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“Smart” Drugs


It’s time to kick your brain into gear! This thing we have between our ears is pretty bloody amazing. Seriously, it’s the most incredible device in the known universe... and it’s inside our head! How amazing is that?! But are we doing it justice? Are we utilising its full force? Probably not. Let Adrian Webster and Dr. Jack Lewis show you exactly how the brain works and just how it can be trained, adapted and exercised to perform at its best.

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Extracted from Sort Your Brain Out published in 2014 by Capstone Publishing, The Atrium, Southern Gate, Chichester, West Sussex, PO19 8SQ. UK. Phone +44(0)1243 779777 Copyright © 2014 Dr Jack Lewis & Adrian Webster
All Rights Reserved. No part of this publication may be reproduced, stored in a retrieval system or transmitted in any form or by any means, electronic, mechanical, photocopying, recording, scanning or otherwise, except under the terms of the Copyright, Designs and Patents Act 1988 or under the terms of a licence issued by the Copyright Licensing Agency, 90 Tottenham Court Road, London, W1T 4LP, UK, without the permission in writing of the Publisher. Requests to the Publisher should be addressed to the Permissions Department, John Wiley & Sons Ltd, The Atrium, Southern Gate, Chichester, West Sussex, PO19 8SQ, England, or emailed to permreq@wiley.co.uk.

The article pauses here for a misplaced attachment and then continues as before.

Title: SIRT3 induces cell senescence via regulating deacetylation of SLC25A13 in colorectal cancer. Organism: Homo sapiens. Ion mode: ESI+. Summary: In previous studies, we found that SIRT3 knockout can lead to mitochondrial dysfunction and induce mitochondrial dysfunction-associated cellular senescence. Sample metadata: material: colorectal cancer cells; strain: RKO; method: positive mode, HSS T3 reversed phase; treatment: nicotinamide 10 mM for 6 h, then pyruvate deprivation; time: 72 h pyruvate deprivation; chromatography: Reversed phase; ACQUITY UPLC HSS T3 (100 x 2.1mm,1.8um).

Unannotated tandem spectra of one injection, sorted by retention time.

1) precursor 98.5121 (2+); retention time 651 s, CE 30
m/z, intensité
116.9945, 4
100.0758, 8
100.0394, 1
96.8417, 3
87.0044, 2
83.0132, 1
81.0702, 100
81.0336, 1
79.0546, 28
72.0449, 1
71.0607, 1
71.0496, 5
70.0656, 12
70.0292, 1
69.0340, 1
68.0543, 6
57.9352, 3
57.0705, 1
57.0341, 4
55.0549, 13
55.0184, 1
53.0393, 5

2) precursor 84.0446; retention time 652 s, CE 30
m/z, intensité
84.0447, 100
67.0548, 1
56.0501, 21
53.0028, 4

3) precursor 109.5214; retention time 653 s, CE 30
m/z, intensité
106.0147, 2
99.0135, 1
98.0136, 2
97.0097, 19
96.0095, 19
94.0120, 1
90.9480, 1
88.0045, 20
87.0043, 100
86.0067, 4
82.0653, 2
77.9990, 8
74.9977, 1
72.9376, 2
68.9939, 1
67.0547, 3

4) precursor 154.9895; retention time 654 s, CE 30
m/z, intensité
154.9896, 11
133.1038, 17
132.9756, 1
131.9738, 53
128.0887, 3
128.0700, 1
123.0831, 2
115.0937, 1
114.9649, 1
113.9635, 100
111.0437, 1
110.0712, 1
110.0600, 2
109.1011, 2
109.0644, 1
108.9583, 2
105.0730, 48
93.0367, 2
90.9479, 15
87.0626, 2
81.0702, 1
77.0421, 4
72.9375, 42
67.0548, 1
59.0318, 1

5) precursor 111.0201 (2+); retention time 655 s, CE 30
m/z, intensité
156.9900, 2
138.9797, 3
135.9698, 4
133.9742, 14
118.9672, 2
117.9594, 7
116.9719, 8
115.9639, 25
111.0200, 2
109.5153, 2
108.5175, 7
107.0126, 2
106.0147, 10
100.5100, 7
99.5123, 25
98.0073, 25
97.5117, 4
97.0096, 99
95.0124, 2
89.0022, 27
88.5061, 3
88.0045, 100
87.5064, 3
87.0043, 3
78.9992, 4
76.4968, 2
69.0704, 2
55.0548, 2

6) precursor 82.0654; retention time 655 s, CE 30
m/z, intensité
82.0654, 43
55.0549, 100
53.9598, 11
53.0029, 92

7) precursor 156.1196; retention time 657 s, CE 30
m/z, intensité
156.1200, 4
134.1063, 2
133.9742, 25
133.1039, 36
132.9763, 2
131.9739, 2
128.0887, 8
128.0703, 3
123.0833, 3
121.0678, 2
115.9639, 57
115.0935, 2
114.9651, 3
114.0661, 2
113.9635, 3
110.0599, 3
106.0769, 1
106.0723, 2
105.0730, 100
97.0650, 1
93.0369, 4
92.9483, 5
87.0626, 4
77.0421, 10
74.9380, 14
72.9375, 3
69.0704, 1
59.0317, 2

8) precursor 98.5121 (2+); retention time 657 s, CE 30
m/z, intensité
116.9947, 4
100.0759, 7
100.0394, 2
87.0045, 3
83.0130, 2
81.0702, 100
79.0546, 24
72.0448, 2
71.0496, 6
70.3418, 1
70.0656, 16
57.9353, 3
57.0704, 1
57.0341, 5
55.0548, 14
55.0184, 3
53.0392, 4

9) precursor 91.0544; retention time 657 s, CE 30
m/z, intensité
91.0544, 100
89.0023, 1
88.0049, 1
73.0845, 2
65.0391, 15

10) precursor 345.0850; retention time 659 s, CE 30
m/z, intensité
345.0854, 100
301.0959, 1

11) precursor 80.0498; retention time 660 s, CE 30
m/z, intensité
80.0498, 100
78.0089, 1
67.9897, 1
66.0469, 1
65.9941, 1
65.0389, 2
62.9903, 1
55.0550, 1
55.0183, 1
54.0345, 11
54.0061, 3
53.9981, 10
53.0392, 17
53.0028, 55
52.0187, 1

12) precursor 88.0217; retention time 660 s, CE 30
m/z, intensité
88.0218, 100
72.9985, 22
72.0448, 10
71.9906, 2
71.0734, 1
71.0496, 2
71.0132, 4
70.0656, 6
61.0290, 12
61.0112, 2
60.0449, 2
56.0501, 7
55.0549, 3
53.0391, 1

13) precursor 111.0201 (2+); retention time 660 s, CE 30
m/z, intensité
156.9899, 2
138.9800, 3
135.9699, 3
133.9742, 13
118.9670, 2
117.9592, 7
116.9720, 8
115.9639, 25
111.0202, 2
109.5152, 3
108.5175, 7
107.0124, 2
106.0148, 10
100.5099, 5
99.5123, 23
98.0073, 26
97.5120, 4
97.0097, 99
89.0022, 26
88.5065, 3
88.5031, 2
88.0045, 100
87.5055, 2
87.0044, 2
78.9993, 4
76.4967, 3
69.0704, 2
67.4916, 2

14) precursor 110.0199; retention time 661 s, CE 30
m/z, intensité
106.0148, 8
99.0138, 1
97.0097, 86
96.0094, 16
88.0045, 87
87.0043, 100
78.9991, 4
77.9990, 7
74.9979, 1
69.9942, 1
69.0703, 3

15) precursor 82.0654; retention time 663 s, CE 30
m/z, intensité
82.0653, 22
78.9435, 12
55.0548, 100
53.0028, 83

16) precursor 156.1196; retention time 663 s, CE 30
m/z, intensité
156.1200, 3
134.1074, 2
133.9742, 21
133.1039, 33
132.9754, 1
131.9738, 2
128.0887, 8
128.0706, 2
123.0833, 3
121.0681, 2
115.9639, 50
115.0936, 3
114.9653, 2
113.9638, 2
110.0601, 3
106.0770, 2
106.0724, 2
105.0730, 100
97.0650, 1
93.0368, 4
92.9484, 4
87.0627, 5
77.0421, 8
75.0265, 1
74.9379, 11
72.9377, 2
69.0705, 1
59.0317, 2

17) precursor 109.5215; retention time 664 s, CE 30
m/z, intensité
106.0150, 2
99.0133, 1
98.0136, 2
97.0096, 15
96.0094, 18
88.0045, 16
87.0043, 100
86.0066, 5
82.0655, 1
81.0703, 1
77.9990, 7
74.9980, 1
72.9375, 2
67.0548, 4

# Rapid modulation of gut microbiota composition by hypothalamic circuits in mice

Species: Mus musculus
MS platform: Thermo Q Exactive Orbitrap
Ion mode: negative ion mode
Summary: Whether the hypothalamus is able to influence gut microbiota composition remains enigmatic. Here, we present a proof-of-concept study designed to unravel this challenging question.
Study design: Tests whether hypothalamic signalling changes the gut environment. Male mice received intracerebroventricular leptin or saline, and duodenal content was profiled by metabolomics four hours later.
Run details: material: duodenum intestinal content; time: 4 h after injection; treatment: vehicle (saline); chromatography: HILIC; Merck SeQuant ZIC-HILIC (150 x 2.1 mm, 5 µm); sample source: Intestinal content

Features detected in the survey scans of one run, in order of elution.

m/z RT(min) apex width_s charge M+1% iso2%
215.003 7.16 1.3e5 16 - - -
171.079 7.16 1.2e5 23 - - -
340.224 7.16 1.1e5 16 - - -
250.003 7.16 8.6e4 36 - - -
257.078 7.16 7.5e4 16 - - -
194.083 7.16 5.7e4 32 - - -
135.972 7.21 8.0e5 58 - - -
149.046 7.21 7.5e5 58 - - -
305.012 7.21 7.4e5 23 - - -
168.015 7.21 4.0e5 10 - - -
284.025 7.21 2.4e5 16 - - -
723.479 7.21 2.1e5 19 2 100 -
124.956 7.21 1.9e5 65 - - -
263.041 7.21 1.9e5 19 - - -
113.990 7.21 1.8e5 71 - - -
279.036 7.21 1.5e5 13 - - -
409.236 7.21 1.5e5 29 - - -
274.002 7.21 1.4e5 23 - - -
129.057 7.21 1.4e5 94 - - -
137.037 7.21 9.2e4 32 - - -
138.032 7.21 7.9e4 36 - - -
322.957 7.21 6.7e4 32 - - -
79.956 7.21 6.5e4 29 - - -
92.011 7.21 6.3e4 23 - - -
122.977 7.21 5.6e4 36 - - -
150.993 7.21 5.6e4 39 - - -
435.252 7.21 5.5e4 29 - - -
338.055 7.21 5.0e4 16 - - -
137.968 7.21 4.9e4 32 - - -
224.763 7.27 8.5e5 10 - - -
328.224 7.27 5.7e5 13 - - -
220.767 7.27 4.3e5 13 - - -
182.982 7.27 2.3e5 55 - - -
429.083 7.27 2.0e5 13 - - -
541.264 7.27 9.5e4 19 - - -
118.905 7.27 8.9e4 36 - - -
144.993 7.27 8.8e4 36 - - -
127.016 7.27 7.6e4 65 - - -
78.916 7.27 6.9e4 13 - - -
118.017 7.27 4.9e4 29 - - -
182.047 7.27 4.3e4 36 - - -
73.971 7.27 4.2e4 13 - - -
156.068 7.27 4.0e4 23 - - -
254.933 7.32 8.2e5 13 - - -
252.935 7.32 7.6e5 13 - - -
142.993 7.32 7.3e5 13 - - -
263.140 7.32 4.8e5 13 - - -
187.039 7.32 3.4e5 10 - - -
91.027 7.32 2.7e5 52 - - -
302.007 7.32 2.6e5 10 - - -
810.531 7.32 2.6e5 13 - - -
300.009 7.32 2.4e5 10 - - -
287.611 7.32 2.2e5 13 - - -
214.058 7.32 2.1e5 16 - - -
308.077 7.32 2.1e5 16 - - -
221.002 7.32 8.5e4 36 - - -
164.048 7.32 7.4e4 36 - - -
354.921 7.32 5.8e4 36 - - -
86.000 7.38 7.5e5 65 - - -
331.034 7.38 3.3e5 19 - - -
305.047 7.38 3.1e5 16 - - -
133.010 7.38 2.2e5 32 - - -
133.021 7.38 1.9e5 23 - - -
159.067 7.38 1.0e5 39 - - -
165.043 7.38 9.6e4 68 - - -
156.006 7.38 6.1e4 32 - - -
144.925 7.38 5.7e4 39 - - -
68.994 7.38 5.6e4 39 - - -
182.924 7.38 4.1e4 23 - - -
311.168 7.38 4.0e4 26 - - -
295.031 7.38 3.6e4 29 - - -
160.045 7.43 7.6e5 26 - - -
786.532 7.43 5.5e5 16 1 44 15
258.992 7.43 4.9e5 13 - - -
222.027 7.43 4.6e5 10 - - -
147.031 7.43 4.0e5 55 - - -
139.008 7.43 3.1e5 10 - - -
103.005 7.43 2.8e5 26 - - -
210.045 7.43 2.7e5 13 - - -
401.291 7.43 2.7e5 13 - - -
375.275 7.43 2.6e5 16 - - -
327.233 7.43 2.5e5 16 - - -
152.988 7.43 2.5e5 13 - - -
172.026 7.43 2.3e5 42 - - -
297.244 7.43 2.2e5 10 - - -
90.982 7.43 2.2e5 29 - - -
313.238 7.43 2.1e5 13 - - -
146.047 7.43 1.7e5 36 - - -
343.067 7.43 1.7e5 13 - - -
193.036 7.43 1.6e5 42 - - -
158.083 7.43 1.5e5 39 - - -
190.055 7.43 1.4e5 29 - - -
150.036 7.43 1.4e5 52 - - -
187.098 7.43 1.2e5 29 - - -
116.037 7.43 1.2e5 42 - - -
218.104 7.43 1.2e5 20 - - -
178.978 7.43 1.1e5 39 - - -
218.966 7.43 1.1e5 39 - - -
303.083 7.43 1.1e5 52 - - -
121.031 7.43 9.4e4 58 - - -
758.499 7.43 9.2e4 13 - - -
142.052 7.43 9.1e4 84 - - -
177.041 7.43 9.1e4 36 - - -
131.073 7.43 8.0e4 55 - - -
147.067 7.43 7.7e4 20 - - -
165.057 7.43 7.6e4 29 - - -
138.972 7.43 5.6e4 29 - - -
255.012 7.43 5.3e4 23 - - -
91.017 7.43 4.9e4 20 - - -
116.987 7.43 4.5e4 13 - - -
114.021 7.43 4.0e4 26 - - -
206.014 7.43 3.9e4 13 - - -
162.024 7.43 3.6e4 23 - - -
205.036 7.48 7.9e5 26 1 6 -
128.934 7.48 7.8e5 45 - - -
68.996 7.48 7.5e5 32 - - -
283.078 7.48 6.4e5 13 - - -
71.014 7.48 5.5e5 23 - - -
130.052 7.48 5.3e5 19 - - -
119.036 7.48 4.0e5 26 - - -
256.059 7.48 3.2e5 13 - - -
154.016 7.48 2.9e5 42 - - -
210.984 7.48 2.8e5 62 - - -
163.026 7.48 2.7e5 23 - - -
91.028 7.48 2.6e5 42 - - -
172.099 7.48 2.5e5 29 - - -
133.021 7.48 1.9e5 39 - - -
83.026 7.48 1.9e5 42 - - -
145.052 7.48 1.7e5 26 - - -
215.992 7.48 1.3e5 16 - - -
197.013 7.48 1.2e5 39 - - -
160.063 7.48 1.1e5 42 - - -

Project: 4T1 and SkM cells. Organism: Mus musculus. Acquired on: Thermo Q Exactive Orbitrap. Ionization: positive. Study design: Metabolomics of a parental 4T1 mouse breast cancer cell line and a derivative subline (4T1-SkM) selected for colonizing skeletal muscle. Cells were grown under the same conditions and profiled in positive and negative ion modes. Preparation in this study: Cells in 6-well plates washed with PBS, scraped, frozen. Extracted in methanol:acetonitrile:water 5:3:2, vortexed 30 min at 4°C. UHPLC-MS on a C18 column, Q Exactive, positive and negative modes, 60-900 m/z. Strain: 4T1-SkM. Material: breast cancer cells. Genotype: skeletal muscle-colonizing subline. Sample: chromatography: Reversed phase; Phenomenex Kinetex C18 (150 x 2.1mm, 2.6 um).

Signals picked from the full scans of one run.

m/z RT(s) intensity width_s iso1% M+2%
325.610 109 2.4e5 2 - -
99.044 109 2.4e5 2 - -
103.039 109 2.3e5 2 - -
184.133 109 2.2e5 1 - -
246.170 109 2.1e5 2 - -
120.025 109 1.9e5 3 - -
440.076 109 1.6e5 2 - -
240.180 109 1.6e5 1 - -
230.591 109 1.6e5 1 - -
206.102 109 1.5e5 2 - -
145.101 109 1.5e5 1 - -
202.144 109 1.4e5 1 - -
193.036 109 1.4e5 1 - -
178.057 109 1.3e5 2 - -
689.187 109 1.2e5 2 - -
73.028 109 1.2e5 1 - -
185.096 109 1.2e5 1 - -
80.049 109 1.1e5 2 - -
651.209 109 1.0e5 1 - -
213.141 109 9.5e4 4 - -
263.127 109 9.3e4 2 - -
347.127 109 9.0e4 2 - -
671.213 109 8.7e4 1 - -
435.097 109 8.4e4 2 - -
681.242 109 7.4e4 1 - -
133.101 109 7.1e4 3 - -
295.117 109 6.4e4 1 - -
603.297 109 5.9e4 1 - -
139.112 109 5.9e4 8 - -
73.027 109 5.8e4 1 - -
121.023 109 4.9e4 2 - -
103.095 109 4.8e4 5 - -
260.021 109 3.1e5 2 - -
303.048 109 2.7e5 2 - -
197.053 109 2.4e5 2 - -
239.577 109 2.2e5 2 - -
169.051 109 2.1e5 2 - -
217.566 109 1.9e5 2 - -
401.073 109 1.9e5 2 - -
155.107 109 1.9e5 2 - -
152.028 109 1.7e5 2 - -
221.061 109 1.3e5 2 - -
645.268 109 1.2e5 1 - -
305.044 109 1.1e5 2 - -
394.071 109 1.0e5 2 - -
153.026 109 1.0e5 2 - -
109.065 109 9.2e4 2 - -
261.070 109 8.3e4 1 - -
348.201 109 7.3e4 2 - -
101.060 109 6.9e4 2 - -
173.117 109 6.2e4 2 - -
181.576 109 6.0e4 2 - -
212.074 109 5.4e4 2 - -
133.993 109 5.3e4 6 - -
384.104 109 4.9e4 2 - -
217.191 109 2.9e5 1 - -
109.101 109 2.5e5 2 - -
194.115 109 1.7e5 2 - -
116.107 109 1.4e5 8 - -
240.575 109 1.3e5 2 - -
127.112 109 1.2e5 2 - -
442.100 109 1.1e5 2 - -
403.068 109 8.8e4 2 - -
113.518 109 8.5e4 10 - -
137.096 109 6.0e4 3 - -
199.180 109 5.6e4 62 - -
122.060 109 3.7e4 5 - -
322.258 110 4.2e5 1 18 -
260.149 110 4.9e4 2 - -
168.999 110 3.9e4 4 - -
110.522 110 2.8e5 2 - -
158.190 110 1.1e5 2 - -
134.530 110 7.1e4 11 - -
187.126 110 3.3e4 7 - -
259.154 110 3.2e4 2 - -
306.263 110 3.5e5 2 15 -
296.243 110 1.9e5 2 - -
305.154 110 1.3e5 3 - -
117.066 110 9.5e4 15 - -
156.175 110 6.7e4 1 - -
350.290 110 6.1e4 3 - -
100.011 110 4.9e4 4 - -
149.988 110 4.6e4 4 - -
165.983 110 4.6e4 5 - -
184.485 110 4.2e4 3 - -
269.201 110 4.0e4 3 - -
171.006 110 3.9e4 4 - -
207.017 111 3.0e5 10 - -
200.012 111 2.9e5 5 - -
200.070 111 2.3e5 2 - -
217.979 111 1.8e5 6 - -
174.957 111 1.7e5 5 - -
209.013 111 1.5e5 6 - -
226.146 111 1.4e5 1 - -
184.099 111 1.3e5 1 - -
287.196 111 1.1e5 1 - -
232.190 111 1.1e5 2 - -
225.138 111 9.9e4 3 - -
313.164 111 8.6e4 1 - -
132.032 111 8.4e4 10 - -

Do you numb the pain of a headache with aspirin, paracetamol or ibuprofen? When you have a sore throat, do you pop into a shop and buy throat lozenges? Do you like to give yourself a bit of a boost each day with a cup of coffee or maybe you prefer tea as your morning kick start? Perhaps you like to unwind in the evening with a glass or two of alcohol? Possibly you enjoy smoking tobacco or even cannabis? Whilst the last of these is broadly considered a drug due to its (il-) legal status in many countries, it is no more or less a drug from the perspective of science than all the aforementioned chemical substances that many of us routinely take to improve the way we feel or perform. The whole world is at it. The reason this can be said with such confidence is because of the broad dictionary definition of a drug: “A chemical substance used in the treatment, cure, prevention,or diagnosis of disease or used to otherwise enhance physicalor mental wellbeing.” This definition goes way beyond an antibiotic, an anti-infl ammatory or an anti-depressant prescribed by a doctor, not to mention a whole plethora of remedies available over the counter at chemists. Pretty much anything you put in your mouth or inhale, that changes the way you feel, fits the bill. Our history of eating, brewing and smoking leaves, shoots, roots, berries, buds and herbal mixtures with a view to making life more bearable or pleasurable pre-dates the discovery of the wheel by several millennia. This may be, but what’s becoming a real concern these days is the level of drugs that healthy people are taking to enhance their wellbeing, in particular nootropic compounds. Usually referred to in the media as “smart drugs,” they are known to increase alertness, energy levels and improve various cognitive abilities.